Tuesday, 16 June 2015

The Prodigal Father Reconsidered

I am currently reading The Return of the Prodigal Son by Henry Nouwen.  It is a wonderful exposition on the painting by Rembrandt which is based on the parable of the Prodigal Son.  The interpretation of the parable by Nouwen considers the father of the story to be a representation of God the Father.  This is not unexpected.  He also explores the impact of the painting on him and his developing realization that he was both the elder son who is dutiful and stays home and the younger, prodigal son who demands his inheritance, lives the life of a wastrel, and them repents and returns home to the father in a chastened state. 

Nouwen’s understanding and theology of the parable is that father (as God) is all good.  As he notes, “This is not a story that separates the two brothers into the good and the evil one.  The father is only good.  He loves both sons”.  The elder son is depicted by Jesus, and is understood by Nouwen in the parable as the one who is resentful of having to be the dutiful one.   He is likened to the scribes and Pharisees, groups that Jesus was critical of.  The elder son did his duty—all the law required—and ended up resentful of the loved showered on the prodigal son when he returned.  The parable expresses this very vividly:
He was angry and reused to go in, and his father came out and e retorted began to urge him to come in; but he retorted to his father, “All these years, I have slaved for you and never once disobeyed any orders of yours, yet you never offered me as much as a kid for me to celebrate with my friends.  But, for this son of yours, when he comes back after swallowing up your property—he and his loose women—you kill the fatted calf”. 
In reading Nouwen’s declaration that “The father is all good”, the question arose in my mind, “is the father actually all good?”; is there perhaps some fault in the father that contributed to the reaction by the elder son?  If we consider the characters in the parable not be archetypal or universal representations of God’s kingdom; the father as an earthly father and the sons earthly children of that father, is then father entirely good?  Put it another way, does the elder son have a valid complaint about the way he was treated?  The father, as story presents him, shows unconditional love.  He welcomes the prodigal son back with open arms literally and celebrates his return not expecting or wanting the prepared mea culpa of the younger son.  He also goes to the elder son and asks, no begs him to come into the feast and celebrate the return with him. He assures the resentful son that, “all I have is yours”.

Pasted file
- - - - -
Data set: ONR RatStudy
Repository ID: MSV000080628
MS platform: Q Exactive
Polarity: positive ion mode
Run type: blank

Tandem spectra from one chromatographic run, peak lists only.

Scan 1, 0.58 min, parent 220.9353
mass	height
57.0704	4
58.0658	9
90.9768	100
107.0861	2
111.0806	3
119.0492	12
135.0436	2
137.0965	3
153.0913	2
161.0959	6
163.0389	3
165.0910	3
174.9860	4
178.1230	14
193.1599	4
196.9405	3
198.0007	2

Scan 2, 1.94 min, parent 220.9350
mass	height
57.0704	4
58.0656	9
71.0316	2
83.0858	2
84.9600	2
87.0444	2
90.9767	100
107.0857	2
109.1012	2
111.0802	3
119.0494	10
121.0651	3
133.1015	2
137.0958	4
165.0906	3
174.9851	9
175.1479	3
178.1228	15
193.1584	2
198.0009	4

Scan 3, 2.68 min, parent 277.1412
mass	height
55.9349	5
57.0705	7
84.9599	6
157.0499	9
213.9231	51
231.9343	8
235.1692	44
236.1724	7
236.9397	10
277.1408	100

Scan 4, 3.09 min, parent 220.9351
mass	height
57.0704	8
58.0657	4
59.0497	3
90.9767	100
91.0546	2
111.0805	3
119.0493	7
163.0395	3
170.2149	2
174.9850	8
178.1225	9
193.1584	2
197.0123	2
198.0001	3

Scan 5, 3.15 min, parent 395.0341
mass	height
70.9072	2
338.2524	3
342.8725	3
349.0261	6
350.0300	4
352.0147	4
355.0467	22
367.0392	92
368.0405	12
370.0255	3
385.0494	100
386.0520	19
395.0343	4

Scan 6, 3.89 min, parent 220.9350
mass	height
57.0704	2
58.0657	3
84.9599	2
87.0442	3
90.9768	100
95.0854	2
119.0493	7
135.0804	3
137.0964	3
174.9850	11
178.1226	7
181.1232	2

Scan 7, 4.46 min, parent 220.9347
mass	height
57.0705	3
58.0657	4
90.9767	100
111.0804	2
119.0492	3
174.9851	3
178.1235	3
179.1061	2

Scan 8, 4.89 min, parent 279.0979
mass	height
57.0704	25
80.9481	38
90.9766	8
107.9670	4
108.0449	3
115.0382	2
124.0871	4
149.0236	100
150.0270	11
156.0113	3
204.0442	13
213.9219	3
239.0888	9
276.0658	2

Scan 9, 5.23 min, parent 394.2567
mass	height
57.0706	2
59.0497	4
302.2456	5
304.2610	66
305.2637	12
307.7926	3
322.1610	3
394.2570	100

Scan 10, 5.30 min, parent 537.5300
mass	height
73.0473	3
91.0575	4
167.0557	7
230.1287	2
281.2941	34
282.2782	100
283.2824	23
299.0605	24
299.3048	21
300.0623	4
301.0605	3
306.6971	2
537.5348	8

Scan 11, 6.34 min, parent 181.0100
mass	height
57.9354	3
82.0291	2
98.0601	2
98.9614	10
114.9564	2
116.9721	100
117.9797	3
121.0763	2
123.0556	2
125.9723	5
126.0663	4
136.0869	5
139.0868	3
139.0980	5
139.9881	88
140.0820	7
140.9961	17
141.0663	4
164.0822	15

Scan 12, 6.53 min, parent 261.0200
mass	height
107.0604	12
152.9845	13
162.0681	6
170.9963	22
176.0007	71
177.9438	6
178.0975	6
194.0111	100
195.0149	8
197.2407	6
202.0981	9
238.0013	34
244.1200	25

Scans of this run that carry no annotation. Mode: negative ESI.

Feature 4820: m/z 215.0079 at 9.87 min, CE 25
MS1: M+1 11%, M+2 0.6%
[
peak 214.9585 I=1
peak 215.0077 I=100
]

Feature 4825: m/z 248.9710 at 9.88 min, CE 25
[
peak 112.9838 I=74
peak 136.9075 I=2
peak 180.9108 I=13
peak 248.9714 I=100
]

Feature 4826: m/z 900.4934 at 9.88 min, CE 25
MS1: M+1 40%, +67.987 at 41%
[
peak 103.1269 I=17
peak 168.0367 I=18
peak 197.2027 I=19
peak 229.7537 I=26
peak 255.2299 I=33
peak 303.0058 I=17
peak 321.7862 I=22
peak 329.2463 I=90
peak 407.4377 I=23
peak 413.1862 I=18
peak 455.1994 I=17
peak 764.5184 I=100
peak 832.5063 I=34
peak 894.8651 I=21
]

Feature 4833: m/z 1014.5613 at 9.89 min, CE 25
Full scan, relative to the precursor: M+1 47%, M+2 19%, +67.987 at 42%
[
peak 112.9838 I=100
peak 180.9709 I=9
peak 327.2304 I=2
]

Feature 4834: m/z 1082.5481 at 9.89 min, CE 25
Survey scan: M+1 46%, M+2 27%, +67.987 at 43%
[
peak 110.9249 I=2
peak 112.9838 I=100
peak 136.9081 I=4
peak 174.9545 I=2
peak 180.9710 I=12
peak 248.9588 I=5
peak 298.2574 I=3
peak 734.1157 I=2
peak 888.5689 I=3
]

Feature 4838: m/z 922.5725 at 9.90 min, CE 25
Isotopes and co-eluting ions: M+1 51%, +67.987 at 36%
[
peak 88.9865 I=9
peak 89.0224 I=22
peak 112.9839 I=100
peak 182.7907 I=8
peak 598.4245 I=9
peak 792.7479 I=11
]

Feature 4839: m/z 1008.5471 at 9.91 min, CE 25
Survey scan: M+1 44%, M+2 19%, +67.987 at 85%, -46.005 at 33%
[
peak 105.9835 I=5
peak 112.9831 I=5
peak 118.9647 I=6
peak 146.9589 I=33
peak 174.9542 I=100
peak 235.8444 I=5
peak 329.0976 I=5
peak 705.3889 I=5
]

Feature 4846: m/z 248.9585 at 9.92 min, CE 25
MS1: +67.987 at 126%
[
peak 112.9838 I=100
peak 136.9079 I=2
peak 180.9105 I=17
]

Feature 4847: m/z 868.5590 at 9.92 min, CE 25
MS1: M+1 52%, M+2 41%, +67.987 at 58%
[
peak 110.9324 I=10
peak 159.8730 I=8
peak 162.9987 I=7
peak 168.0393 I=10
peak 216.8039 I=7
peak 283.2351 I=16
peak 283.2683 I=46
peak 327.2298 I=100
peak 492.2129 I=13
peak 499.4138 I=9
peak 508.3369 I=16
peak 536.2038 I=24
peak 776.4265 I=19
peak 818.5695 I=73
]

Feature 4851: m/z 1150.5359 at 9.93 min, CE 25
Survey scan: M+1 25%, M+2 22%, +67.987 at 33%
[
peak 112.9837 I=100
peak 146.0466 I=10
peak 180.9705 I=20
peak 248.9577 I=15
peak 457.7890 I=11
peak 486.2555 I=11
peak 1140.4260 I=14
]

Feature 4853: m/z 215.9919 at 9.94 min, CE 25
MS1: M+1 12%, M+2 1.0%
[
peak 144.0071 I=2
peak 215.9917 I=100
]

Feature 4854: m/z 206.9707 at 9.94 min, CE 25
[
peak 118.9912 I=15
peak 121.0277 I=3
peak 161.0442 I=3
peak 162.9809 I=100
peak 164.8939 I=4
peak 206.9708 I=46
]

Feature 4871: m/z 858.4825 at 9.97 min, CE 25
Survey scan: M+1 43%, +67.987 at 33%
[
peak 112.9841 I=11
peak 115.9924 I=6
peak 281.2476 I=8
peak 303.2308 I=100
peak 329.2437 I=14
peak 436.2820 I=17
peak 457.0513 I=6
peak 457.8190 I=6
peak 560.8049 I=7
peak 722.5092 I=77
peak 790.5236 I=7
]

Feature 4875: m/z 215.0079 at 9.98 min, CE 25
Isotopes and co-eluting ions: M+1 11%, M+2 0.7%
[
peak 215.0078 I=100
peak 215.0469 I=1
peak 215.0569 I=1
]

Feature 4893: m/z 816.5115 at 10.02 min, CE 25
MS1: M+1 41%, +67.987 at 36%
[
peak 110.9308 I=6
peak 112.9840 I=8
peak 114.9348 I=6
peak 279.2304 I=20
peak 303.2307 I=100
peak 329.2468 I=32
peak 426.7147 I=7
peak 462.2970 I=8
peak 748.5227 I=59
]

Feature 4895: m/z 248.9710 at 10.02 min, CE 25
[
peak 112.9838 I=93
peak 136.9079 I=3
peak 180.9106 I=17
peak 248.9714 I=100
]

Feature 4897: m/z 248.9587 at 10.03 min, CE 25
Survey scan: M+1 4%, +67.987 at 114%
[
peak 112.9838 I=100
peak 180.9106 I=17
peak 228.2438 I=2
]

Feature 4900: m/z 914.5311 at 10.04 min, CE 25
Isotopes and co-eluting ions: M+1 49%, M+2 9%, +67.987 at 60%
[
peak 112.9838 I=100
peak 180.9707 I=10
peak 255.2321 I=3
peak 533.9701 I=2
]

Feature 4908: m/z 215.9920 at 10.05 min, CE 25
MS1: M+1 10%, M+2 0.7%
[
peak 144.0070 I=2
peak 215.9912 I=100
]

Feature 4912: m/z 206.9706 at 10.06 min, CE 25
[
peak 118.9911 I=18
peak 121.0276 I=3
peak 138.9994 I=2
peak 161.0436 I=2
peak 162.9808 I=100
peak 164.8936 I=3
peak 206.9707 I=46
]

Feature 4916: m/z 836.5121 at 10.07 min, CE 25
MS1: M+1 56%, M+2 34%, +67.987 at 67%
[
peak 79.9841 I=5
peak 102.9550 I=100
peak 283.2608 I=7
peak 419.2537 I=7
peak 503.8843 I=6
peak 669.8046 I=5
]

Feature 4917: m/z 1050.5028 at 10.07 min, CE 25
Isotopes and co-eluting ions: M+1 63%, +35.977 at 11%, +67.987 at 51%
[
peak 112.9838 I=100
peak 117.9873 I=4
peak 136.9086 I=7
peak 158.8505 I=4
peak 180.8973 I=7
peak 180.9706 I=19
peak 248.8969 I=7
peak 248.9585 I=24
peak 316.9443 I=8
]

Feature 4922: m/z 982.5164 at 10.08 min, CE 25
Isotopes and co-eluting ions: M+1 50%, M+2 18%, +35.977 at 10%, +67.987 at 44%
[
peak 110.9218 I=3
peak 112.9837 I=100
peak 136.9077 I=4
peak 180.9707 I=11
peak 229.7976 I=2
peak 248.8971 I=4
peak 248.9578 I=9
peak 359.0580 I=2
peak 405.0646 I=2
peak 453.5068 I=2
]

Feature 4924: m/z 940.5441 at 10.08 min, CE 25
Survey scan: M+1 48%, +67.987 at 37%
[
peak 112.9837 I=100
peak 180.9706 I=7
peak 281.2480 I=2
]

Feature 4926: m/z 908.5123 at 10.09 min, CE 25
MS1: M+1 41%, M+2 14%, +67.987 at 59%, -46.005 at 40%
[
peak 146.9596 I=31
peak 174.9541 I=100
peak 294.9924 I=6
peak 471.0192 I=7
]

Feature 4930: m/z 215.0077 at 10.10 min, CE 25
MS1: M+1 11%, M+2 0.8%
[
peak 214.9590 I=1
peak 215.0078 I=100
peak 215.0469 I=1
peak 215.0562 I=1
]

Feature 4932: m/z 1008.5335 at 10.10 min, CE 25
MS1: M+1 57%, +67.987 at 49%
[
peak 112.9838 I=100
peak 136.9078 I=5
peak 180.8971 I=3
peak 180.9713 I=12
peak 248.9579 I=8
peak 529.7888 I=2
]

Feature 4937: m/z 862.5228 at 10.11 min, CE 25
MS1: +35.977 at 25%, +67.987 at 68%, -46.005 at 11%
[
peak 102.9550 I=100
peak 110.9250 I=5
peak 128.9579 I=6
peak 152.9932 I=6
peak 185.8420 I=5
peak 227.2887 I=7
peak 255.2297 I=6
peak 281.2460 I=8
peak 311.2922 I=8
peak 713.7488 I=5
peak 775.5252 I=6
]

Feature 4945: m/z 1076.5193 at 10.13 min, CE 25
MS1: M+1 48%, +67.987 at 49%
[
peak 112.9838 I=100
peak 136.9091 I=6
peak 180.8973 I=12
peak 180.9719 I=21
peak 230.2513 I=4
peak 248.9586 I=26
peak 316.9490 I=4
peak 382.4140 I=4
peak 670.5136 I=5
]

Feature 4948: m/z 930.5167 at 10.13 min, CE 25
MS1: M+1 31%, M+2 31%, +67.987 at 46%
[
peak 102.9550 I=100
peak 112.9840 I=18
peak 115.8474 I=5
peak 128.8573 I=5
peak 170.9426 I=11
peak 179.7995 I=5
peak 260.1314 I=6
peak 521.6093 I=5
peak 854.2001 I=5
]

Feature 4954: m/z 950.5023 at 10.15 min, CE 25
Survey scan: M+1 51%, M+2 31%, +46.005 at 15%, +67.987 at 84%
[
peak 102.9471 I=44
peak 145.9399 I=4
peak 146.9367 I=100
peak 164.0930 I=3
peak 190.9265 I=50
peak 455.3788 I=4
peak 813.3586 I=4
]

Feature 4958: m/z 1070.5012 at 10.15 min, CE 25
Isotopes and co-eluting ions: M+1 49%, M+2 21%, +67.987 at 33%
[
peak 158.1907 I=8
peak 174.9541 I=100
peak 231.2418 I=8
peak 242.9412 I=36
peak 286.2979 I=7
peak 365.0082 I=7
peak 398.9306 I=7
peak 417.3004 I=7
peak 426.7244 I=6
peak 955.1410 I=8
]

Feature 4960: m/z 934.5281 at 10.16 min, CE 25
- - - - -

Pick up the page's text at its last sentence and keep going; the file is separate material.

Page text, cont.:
However, I believe we are left wondering if the father took the elder son for granted.  Here he was dutiful and obedient and did all that was asked of him.  But as the elder son says that the father never gave him so much as a kid for him to celebrate with his friends.  This leaves me with the impression that the father did not express the love he obviously had for the elder son in concrete ways.  Perhaps if he had the resentment would not have been there.  Perhaps the brother would have been more well-disposed to celebrate the prodigal brother’s return.  I believe that Jesus, in telling the story, was concerned with putting the brother in the role of the Pharisees and scribes that were lurking around wanting to find a gotcha to use against Jesus.  Jesus directed the lesson of the parable specifically to those who he was especially critical of.

However, if we take the father as a representation of our Heavenly Father, I believe that Nouwen’s understanding of the father as all good is valid.  I believe that God does offer us affirmation and the great feast.  I believe that that God’s love is offered to us freely and unconditionally.    It is for us to hear know and to respond to that love.  Often we are unable or unwilling to do that.  However, with God all things are possible.  

The Return of the Prodigal Son (Rembrandt)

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